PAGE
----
High Speed Land Travel [Secret Life of an Expat]
It’s school vacation time in France, probably in a lot of places, and I’m on the top level of a high speed train careening south at 280 km per hour. That’s 173 miles per hour, by the way.
At first it totally blew my mind that you could do an eight hour drive in four on the TGV (Train à Grande Vitesse). And even though the TGV, as of mid-2011, was the fastest conventional train operating in the world, I’ve become almost as jaded as the French people around me while riding. Though I admit that I am still impressed by the sucking whoomp sound that occurs when another high-speed train whizzes by in the opposite direction.
When I lived in New York, I took the Amtrak to Boston from time to time, but before South Station was rebuilt, it was a lot easier to take the bus all the way to Maine. First you took the Peter Pan Boston Express, where they’d sometimes play a Kung Fu movie with the sound piped over the PA system, and then onto Concord Trailways, a small bus line with service in northern New England, where the bus drivers have magnificent accents that make you feel like you’re home, even if nobody in your family actually speaks that way.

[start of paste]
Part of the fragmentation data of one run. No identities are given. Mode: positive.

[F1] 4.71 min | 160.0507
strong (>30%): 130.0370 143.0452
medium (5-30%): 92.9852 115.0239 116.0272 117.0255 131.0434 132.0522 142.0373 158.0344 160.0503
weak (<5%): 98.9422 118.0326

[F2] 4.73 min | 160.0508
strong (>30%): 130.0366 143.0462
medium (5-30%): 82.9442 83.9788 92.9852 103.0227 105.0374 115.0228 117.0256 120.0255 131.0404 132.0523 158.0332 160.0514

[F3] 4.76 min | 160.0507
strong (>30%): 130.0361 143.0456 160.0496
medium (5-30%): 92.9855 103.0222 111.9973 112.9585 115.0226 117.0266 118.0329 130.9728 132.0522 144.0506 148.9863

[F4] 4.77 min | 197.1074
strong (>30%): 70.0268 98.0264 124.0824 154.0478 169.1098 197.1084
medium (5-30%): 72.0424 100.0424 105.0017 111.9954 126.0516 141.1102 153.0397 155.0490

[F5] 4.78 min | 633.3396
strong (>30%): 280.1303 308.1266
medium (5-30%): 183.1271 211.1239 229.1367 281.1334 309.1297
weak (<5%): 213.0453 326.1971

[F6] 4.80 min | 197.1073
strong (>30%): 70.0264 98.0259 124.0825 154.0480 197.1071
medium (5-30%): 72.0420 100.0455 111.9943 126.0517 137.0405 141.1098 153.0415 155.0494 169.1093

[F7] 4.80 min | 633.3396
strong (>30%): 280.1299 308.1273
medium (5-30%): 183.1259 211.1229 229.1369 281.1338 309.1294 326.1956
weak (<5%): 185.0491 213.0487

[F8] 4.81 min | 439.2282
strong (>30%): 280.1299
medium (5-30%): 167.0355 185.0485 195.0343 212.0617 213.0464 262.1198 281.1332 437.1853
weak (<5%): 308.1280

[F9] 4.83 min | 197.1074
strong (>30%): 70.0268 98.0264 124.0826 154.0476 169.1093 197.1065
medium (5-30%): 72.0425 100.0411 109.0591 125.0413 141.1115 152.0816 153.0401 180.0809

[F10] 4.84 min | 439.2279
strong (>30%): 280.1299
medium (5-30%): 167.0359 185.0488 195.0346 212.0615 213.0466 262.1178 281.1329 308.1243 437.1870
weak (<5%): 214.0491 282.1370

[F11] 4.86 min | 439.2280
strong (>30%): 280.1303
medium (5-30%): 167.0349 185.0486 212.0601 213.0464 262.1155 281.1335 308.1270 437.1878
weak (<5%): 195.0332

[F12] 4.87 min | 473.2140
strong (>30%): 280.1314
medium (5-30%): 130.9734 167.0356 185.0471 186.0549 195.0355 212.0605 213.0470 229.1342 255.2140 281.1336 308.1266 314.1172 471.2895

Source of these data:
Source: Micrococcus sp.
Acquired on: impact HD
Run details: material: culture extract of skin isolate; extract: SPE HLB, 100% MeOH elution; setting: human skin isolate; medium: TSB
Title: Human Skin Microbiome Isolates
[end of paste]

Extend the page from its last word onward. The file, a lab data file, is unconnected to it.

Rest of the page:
The only time I tried the Acela, a supposedly high speed train run by Amtrak, through the north east corridor, it was a total disaster. We were delayed six hours on the tracks, tracks that were shared by the low-speed trains. By the time we got to South Station, it was 1:00 am, and closed, and my parents had to drive 2 hours to come pick me up. In my opinion, that would never happen in Europe. But that was nearly 10 years ago, so maybe things have changed.
Anyway, on our Easter vacation visit to a windy Mediterranean coast, M and I set up the camera to take 1 shot every 30 seconds. This video is the result, a high speed somewhat random photo essay of the French landscape between Paris and Saint Tropez. Enjoy.